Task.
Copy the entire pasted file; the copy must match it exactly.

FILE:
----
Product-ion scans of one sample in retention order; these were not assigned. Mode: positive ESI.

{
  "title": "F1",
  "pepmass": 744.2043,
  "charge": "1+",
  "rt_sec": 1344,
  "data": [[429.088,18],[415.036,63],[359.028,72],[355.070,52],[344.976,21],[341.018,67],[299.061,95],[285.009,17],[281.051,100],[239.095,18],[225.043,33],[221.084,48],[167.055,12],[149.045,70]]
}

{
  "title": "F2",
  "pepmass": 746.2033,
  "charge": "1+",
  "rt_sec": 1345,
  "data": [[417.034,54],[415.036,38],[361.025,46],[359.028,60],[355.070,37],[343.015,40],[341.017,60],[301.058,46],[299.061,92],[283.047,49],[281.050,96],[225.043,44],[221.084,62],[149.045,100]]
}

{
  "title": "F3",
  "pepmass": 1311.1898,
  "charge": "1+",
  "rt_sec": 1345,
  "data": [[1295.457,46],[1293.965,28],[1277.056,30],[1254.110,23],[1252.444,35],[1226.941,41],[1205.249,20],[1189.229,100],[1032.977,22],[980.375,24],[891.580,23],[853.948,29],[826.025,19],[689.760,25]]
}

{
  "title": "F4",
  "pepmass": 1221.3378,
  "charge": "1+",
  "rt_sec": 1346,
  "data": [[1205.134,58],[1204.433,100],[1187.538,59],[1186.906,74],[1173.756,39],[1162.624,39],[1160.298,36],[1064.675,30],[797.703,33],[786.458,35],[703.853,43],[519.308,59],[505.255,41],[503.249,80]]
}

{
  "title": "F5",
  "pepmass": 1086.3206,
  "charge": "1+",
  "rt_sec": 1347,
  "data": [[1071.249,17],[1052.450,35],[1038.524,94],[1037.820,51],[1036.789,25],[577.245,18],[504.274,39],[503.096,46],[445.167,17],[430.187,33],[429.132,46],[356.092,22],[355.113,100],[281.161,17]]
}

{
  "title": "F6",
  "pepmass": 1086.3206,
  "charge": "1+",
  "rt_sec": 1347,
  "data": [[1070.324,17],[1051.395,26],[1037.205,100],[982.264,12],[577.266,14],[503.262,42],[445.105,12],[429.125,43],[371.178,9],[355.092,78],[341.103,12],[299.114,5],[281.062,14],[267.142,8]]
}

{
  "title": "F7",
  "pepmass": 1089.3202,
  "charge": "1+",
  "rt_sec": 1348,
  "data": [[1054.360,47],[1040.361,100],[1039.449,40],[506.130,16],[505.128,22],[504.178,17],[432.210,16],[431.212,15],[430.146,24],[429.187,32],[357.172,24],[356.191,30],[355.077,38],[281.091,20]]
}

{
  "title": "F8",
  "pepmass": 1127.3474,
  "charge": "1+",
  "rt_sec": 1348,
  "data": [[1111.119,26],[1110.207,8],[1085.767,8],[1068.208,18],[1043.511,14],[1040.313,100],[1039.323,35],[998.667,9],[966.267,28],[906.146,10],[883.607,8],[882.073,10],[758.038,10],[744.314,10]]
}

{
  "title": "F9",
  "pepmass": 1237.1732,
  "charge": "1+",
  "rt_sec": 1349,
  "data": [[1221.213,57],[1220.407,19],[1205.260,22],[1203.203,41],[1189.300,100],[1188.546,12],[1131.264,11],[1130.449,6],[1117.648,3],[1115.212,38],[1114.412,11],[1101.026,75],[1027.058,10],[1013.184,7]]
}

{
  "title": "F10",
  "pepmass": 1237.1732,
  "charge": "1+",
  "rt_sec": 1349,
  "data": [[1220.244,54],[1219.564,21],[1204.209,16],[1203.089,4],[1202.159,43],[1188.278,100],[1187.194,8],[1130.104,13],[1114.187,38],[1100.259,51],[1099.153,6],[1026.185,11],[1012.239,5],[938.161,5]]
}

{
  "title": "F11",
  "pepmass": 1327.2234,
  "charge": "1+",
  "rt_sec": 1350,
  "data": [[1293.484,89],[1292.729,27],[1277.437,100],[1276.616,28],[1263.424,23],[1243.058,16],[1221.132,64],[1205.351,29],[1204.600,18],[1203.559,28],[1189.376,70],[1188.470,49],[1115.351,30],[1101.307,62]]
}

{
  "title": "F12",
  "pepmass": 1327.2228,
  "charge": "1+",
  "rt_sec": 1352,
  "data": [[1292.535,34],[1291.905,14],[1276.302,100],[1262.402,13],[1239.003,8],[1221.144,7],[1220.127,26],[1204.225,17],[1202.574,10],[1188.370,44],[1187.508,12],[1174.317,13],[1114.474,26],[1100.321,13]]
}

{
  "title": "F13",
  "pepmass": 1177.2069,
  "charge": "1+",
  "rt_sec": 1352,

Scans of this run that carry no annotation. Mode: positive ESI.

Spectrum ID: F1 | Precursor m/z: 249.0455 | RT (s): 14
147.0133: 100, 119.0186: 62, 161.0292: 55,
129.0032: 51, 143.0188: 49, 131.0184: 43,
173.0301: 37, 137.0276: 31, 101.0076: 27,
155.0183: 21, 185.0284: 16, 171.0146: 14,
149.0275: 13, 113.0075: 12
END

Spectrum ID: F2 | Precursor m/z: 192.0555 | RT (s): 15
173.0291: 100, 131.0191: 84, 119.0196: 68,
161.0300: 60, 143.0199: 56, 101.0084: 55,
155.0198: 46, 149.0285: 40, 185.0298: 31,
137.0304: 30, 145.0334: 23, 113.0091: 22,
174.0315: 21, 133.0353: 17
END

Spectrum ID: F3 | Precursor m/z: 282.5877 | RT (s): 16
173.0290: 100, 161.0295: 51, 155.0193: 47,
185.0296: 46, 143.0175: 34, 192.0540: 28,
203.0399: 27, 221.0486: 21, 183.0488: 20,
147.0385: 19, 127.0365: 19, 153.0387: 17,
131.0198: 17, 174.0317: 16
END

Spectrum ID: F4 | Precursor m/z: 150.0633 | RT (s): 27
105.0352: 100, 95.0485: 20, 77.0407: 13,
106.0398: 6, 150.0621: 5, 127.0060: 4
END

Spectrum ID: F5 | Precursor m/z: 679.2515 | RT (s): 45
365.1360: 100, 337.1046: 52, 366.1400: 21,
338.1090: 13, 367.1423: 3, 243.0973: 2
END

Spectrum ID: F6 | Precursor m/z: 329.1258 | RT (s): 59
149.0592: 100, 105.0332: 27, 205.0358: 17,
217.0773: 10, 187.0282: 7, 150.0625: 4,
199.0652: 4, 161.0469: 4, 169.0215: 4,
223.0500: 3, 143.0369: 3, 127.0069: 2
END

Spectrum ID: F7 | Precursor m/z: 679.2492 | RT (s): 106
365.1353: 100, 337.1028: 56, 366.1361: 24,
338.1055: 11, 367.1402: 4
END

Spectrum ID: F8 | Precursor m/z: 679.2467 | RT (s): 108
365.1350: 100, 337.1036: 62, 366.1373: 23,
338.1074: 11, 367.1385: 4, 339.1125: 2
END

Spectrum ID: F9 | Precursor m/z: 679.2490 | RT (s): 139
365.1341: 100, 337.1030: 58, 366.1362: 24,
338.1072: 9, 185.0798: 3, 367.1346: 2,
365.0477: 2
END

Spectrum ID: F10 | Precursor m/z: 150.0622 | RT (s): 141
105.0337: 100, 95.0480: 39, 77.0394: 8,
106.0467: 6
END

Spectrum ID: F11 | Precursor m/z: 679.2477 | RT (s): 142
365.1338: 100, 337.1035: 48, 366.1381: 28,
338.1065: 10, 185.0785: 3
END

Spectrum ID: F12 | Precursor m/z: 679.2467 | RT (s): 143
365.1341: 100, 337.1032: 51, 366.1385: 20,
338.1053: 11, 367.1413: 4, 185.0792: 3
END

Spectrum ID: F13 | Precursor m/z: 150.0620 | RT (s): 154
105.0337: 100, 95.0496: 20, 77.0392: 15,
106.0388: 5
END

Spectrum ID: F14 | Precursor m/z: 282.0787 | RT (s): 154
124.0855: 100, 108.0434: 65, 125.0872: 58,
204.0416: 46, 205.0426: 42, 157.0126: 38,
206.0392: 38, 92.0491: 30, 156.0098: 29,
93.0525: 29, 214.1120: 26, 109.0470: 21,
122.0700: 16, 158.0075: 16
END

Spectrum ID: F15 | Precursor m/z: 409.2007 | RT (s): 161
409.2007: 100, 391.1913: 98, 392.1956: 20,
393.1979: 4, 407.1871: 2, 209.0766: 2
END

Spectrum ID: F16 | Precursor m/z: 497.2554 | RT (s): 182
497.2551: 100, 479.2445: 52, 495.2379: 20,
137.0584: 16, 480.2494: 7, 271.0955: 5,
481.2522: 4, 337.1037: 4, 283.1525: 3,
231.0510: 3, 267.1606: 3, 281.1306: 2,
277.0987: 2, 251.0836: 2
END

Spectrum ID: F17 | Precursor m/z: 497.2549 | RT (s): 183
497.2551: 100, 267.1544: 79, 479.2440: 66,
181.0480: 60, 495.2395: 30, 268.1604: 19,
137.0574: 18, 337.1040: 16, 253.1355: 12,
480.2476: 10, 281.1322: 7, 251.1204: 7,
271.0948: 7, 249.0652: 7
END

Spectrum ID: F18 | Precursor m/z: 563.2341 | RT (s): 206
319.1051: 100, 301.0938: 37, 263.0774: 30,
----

Product-ion scans of one sample in retention order; these were not assigned. Mode: positive ESI.

{
  "title": "F1",
  "pepmass": 744.2043,
  "charge": "1+",
  "rt_sec": 1344,
  "data": [[429.088,18],[415.036,63],[359.028,72],[355.070,52],[344.976,21],[341.018,67],[299.061,95],[285.009,17],[281.051,100],[239.095,18],[225.043,33],[221.084,48],[167.055,12],[149.045,70]]
}

{
  "title": "F2",
  "pepmass": 746.2033,
  "charge": "1+",
  "rt_sec": 1345,
  "data": [[417.034,54],[415.036,38],[361.025,46],[359.028,60],[355.070,37],[343.015,40],[341.017,60],[301.058,46],[299.061,92],[283.047,49],[281.050,96],[225.043,44],[221.084,62],[149.045,100]]
}

{
  "title": "F3",
  "pepmass": 1311.1898,
  "charge": "1+",
  "rt_sec": 1345,
  "data": [[1295.457,46],[1293.965,28],[1277.056,30],[1254.110,23],[1252.444,35],[1226.941,41],[1205.249,20],[1189.229,100],[1032.977,22],[980.375,24],[891.580,23],[853.948,29],[826.025,19],[689.760,25]]
}

{
  "title": "F4",
  "pepmass": 1221.3378,
  "charge": "1+",
  "rt_sec": 1346,
  "data": [[1205.134,58],[1204.433,100],[1187.538,59],[1186.906,74],[1173.756,39],[1162.624,39],[1160.298,36],[1064.675,30],[797.703,33],[786.458,35],[703.853,43],[519.308,59],[505.255,41],[503.249,80]]
}

{
  "title": "F5",
  "pepmass": 1086.3206,
  "charge": "1+",
  "rt_sec": 1347,
  "data": [[1071.249,17],[1052.450,35],[1038.524,94],[1037.820,51],[1036.789,25],[577.245,18],[504.274,39],[503.096,46],[445.167,17],[430.187,33],[429.132,46],[356.092,22],[355.113,100],[281.161,17]]
}

{
  "title": "F6",
  "pepmass": 1086.3206,
  "charge": "1+",
  "rt_sec": 1347,
  "data": [[1070.324,17],[1051.395,26],[1037.205,100],[982.264,12],[577.266,14],[503.262,42],[445.105,12],[429.125,43],[371.178,9],[355.092,78],[341.103,12],[299.114,5],[281.062,14],[267.142,8]]
}

{
  "title": "F7",
  "pepmass": 1089.3202,
  "charge": "1+",
  "rt_sec": 1348,
  "data": [[1054.360,47],[1040.361,100],[1039.449,40],[506.130,16],[505.128,22],[504.178,17],[432.210,16],[431.212,15],[430.146,24],[429.187,32],[357.172,24],[356.191,30],[355.077,38],[281.091,20]]
}

{
  "title": "F8",
  "pepmass": 1127.3474,
  "charge": "1+",
  "rt_sec": 1348,
  "data": [[1111.119,26],[1110.207,8],[1085.767,8],[1068.208,18],[1043.511,14],[1040.313,100],[1039.323,35],[998.667,9],[966.267,28],[906.146,10],[883.607,8],[882.073,10],[758.038,10],[744.314,10]]
}

{
  "title": "F9",
  "pepmass": 1237.1732,
  "charge": "1+",
  "rt_sec": 1349,
  "data": [[1221.213,57],[1220.407,19],[1205.260,22],[1203.203,41],[1189.300,100],[1188.546,12],[1131.264,11],[1130.449,6],[1117.648,3],[1115.212,38],[1114.412,11],[1101.026,75],[1027.058,10],[1013.184,7]]
}

{
  "title": "F10",
  "pepmass": 1237.1732,
  "charge": "1+",
  "rt_sec": 1349,
  "data": [[1220.244,54],[1219.564,21],[1204.209,16],[1203.089,4],[1202.159,43],[1188.278,100],[1187.194,8],[1130.104,13],[1114.187,38],[1100.259,51],[1099.153,6],[1026.185,11],[1012.239,5],[938.161,5]]
}

{
  "title": "F11",
  "pepmass": 1327.2234,
  "charge": "1+",
  "rt_sec": 1350,
  "data": [[1293.484,89],[1292.729,27],[1277.437,100],[1276.616,28],[1263.424,23],[1243.058,16],[1221.132,64],[1205.351,29],[1204.600,18],[1203.559,28],[1189.376,70],[1188.470,49],[1115.351,30],[1101.307,62]]
}

{
  "title": "F12",
  "pepmass": 1327.2228,
  "charge": "1+",
  "rt_sec": 1352,
  "data": [[1292.535,34],[1291.905,14],[1276.302,100],[1262.402,13],[1239.003,8],[1221.144,7],[1220.127,26],[1204.225,17],[1202.574,10],[1188.370,44],[1187.508,12],[1174.317,13],[1114.474,26],[1100.321,13]]
}

{
  "title": "F13",
  "pepmass": 1177.2069,
  "charge": "1+",
  "rt_sec": 1352,

Scans of this run that carry no annotation. Mode: positive ESI.

Spectrum ID: F1 | Precursor m/z: 249.0455 | RT (s): 14
147.0133: 100, 119.0186: 62, 161.0292: 55,
129.0032: 51, 143.0188: 49, 131.0184: 43,
173.0301: 37, 137.0276: 31, 101.0076: 27,
155.0183: 21, 185.0284: 16, 171.0146: 14,
149.0275: 13, 113.0075: 12
END

Spectrum ID: F2 | Precursor m/z: 192.0555 | RT (s): 15
173.0291: 100, 131.0191: 84, 119.0196: 68,
161.0300: 60, 143.0199: 56, 101.0084: 55,
155.0198: 46, 149.0285: 40, 185.0298: 31,
137.0304: 30, 145.0334: 23, 113.0091: 22,
174.0315: 21, 133.0353: 17
END

Spectrum ID: F3 | Precursor m/z: 282.5877 | RT (s): 16
173.0290: 100, 161.0295: 51, 155.0193: 47,
185.0296: 46, 143.0175: 34, 192.0540: 28,
203.0399: 27, 221.0486: 21, 183.0488: 20,
147.0385: 19, 127.0365: 19, 153.0387: 17,
131.0198: 17, 174.0317: 16
END

Spectrum ID: F4 | Precursor m/z: 150.0633 | RT (s): 27
105.0352: 100, 95.0485: 20, 77.0407: 13,
106.0398: 6, 150.0621: 5, 127.0060: 4
END

Spectrum ID: F5 | Precursor m/z: 679.2515 | RT (s): 45
365.1360: 100, 337.1046: 52, 366.1400: 21,
338.1090: 13, 367.1423: 3, 243.0973: 2
END

Spectrum ID: F6 | Precursor m/z: 329.1258 | RT (s): 59
149.0592: 100, 105.0332: 27, 205.0358: 17,
217.0773: 10, 187.0282: 7, 150.0625: 4,
199.0652: 4, 161.0469: 4, 169.0215: 4,
223.0500: 3, 143.0369: 3, 127.0069: 2
END

Spectrum ID: F7 | Precursor m/z: 679.2492 | RT (s): 106
365.1353: 100, 337.1028: 56, 366.1361: 24,
338.1055: 11, 367.1402: 4
END

Spectrum ID: F8 | Precursor m/z: 679.2467 | RT (s): 108
365.1350: 100, 337.1036: 62, 366.1373: 23,
338.1074: 11, 367.1385: 4, 339.1125: 2
END

Spectrum ID: F9 | Precursor m/z: 679.2490 | RT (s): 139
365.1341: 100, 337.1030: 58, 366.1362: 24,
338.1072: 9, 185.0798: 3, 367.1346: 2,
365.0477: 2
END

Spectrum ID: F10 | Precursor m/z: 150.0622 | RT (s): 141
105.0337: 100, 95.0480: 39, 77.0394: 8,
106.0467: 6
END

Spectrum ID: F11 | Precursor m/z: 679.2477 | RT (s): 142
365.1338: 100, 337.1035: 48, 366.1381: 28,
338.1065: 10, 185.0785: 3
END

Spectrum ID: F12 | Precursor m/z: 679.2467 | RT (s): 143
365.1341: 100, 337.1032: 51, 366.1385: 20,
338.1053: 11, 367.1413: 4, 185.0792: 3
END

Spectrum ID: F13 | Precursor m/z: 150.0620 | RT (s): 154
105.0337: 100, 95.0496: 20, 77.0392: 15,
106.0388: 5
END

Spectrum ID: F14 | Precursor m/z: 282.0787 | RT (s): 154
124.0855: 100, 108.0434: 65, 125.0872: 58,
204.0416: 46, 205.0426: 42, 157.0126: 38,
206.0392: 38, 92.0491: 30, 156.0098: 29,
93.0525: 29, 214.1120: 26, 109.0470: 21,
122.0700: 16, 158.0075: 16
END

Spectrum ID: F15 | Precursor m/z: 409.2007 | RT (s): 161
409.2007: 100, 391.1913: 98, 392.1956: 20,
393.1979: 4, 407.1871: 2, 209.0766: 2
END

Spectrum ID: F16 | Precursor m/z: 497.2554 | RT (s): 182
497.2551: 100, 479.2445: 52, 495.2379: 20,
137.0584: 16, 480.2494: 7, 271.0955: 5,
481.2522: 4, 337.1037: 4, 283.1525: 3,
231.0510: 3, 267.1606: 3, 281.1306: 2,
277.0987: 2, 251.0836: 2
END

Spectrum ID: F17 | Precursor m/z: 497.2549 | RT (s): 183
497.2551: 100, 267.1544: 79, 479.2440: 66,
181.0480: 60, 495.2395: 30, 268.1604: 19,
137.0574: 18, 337.1040: 16, 253.1355: 12,
480.2476: 10, 281.1322: 7, 251.1204: 7,
271.0948: 7, 249.0652: 7
END

Spectrum ID: F18 | Precursor m/z: 563.2341 | RT (s): 206
319.1051: 100, 301.0938: 37, 263.0774: 30,